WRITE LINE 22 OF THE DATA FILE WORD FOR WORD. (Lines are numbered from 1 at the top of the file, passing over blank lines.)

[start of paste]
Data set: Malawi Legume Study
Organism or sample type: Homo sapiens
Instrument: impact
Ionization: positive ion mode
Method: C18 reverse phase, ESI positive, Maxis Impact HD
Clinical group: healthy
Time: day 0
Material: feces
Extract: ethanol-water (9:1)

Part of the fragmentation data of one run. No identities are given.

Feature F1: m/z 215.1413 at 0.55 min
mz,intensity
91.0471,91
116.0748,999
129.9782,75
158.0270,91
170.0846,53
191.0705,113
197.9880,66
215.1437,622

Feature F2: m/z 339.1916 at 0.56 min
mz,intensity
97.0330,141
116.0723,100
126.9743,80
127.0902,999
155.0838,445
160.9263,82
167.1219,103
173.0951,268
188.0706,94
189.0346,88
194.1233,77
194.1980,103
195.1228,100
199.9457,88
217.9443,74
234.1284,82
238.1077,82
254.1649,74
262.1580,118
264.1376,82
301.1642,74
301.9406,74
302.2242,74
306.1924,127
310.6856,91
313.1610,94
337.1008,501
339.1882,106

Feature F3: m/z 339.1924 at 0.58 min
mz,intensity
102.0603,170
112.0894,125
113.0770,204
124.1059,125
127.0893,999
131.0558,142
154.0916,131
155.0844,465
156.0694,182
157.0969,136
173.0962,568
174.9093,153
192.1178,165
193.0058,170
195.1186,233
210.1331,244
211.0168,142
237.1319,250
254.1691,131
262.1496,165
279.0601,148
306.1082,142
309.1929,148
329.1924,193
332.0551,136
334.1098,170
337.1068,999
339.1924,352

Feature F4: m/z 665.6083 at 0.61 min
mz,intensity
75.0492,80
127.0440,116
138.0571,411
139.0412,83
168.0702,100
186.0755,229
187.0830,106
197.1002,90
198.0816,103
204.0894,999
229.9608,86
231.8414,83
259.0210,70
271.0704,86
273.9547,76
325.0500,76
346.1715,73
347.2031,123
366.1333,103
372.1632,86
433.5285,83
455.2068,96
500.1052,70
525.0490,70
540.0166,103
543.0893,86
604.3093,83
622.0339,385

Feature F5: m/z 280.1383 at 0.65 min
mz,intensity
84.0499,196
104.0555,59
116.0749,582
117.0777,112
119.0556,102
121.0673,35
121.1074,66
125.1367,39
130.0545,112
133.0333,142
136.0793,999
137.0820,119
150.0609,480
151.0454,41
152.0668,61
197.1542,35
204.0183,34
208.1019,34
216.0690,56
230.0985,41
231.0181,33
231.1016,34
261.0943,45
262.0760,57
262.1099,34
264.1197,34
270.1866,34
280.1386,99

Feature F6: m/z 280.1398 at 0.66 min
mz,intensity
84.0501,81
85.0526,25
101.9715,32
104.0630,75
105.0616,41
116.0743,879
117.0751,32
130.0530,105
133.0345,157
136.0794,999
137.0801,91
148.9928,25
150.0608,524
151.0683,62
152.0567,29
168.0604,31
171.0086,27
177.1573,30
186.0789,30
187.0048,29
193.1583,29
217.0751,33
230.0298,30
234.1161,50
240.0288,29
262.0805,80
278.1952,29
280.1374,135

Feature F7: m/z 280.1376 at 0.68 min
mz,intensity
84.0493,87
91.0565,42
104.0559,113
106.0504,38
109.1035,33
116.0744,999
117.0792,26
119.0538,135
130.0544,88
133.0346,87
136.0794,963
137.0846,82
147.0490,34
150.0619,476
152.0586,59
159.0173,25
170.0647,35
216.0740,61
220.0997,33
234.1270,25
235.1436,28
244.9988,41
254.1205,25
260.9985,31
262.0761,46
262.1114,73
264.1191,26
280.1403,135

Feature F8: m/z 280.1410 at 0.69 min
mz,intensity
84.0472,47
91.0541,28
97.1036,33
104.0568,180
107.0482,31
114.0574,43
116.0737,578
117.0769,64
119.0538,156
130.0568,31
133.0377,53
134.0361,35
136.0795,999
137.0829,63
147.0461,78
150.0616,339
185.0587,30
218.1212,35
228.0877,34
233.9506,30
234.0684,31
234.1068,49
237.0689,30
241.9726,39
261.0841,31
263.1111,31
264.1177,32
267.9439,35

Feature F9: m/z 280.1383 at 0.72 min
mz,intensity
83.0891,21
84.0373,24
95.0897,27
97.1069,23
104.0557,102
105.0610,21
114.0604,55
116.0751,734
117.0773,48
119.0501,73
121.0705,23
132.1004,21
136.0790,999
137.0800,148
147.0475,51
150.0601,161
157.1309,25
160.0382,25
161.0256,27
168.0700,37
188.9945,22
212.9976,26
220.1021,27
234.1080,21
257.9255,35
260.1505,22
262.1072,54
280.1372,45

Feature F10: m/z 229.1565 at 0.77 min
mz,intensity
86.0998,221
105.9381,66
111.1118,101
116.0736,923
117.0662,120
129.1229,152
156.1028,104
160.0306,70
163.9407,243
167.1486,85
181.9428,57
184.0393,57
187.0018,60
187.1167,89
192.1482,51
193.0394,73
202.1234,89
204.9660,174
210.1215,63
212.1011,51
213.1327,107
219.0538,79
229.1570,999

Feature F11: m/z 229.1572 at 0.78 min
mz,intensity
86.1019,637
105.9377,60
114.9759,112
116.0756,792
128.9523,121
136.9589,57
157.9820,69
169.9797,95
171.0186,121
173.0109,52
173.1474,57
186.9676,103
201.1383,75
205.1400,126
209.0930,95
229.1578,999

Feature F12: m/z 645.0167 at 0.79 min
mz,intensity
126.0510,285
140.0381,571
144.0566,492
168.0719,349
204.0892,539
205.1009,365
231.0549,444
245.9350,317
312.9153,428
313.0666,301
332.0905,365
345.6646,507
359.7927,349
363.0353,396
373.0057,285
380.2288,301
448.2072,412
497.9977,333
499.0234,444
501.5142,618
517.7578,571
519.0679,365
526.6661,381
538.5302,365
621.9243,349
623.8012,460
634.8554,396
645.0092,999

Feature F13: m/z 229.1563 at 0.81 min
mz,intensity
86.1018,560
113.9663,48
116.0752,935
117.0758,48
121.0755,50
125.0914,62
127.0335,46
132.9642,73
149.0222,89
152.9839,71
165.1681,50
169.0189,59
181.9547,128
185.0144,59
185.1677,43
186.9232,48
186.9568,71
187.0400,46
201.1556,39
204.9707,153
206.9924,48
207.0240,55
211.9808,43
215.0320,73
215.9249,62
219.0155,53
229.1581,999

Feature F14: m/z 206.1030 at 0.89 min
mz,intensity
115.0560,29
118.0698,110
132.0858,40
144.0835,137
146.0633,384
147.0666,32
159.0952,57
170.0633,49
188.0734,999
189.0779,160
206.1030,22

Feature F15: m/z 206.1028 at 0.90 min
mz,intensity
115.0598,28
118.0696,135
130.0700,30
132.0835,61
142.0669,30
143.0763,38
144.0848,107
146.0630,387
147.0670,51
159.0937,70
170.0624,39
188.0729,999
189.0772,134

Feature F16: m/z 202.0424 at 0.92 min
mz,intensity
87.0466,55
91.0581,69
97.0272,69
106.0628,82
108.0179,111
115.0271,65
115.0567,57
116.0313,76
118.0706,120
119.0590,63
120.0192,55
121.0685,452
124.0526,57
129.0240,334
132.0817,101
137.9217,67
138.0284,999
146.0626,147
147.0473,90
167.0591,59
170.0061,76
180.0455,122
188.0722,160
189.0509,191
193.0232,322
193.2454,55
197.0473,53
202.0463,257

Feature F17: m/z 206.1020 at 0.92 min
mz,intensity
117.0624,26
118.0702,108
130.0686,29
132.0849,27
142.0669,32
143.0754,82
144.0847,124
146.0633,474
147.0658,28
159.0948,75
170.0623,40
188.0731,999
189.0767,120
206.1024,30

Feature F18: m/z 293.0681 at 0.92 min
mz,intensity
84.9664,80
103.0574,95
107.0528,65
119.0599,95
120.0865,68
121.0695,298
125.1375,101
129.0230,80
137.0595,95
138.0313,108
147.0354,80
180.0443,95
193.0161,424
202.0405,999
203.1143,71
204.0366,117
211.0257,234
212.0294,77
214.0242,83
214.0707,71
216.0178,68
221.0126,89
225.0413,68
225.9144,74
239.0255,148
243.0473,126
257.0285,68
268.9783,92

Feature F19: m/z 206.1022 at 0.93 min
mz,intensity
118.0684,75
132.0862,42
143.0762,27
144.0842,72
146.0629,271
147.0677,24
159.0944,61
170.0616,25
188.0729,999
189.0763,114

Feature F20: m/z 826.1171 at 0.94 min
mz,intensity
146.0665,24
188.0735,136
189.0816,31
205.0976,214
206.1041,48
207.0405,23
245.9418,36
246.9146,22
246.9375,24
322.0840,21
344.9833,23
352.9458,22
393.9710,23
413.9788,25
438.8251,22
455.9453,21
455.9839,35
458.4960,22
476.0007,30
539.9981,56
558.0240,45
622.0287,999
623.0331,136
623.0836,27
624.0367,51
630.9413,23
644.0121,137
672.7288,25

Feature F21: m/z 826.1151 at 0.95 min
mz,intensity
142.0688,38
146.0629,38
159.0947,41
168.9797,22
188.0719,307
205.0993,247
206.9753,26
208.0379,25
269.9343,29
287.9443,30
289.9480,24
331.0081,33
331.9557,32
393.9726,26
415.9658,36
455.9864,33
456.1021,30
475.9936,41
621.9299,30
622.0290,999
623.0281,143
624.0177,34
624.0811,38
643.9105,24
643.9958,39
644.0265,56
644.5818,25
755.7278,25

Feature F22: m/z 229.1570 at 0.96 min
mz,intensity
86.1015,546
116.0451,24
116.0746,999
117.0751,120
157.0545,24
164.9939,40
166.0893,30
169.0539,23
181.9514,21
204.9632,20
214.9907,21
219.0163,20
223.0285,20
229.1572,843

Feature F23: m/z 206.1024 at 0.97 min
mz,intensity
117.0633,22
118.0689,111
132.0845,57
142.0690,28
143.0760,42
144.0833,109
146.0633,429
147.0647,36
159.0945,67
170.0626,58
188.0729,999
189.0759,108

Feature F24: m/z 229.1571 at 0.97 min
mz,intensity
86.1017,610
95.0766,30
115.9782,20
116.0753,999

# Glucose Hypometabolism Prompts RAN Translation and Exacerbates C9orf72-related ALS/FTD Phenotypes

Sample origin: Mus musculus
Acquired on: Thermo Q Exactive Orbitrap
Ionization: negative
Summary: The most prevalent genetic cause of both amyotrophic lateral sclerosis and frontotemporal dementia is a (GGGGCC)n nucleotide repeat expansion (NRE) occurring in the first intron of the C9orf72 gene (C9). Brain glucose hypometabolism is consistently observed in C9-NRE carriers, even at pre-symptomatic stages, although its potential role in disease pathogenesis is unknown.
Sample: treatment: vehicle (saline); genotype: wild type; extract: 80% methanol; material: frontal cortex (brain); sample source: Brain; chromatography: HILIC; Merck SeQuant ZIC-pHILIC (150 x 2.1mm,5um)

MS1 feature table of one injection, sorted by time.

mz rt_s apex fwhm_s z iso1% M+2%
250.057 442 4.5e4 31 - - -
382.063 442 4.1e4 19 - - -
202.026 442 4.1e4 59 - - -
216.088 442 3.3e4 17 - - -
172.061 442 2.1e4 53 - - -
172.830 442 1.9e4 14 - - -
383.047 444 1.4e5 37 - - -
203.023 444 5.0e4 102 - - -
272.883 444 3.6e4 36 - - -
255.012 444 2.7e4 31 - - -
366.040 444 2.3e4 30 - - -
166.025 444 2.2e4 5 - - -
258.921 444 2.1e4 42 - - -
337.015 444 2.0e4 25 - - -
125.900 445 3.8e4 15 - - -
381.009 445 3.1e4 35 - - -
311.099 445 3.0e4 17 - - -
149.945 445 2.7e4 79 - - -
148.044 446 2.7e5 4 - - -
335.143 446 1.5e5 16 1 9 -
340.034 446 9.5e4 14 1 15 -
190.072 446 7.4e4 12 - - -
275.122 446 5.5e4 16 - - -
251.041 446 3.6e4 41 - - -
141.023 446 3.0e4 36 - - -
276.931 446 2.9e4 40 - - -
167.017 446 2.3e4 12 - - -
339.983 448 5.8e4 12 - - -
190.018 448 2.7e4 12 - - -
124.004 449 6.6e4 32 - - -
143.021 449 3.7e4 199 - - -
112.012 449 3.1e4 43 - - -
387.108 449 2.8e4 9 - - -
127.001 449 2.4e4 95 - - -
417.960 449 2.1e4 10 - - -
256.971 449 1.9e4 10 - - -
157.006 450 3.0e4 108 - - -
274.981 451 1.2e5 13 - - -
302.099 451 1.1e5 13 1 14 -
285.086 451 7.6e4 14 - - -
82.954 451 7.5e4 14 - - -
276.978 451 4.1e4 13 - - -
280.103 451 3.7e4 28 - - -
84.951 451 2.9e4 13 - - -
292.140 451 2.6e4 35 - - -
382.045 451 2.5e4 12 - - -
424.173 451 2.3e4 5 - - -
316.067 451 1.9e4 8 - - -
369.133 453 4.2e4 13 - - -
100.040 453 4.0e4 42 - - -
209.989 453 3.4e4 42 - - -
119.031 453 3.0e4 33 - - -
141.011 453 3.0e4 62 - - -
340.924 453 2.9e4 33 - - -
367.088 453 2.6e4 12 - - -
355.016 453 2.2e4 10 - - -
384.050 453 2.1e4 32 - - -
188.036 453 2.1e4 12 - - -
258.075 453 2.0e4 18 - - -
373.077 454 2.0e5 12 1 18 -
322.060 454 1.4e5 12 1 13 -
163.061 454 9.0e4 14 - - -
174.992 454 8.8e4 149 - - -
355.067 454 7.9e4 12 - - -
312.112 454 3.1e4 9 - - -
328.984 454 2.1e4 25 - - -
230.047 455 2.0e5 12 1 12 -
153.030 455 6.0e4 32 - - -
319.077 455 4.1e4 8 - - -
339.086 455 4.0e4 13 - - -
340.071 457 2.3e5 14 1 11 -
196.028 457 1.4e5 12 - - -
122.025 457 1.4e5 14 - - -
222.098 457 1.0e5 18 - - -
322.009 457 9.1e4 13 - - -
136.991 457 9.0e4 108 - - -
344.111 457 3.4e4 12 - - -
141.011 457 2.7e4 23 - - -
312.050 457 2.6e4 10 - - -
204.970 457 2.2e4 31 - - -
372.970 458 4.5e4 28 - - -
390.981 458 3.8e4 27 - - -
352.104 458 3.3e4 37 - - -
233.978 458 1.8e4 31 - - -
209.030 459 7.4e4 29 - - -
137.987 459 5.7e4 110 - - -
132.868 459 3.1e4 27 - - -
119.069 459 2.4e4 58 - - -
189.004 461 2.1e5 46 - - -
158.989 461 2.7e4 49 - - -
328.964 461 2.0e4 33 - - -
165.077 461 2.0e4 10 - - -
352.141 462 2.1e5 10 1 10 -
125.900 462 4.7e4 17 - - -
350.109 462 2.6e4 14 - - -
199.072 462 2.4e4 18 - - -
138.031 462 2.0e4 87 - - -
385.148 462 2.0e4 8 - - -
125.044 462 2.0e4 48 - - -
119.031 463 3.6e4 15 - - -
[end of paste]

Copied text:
mz,intensity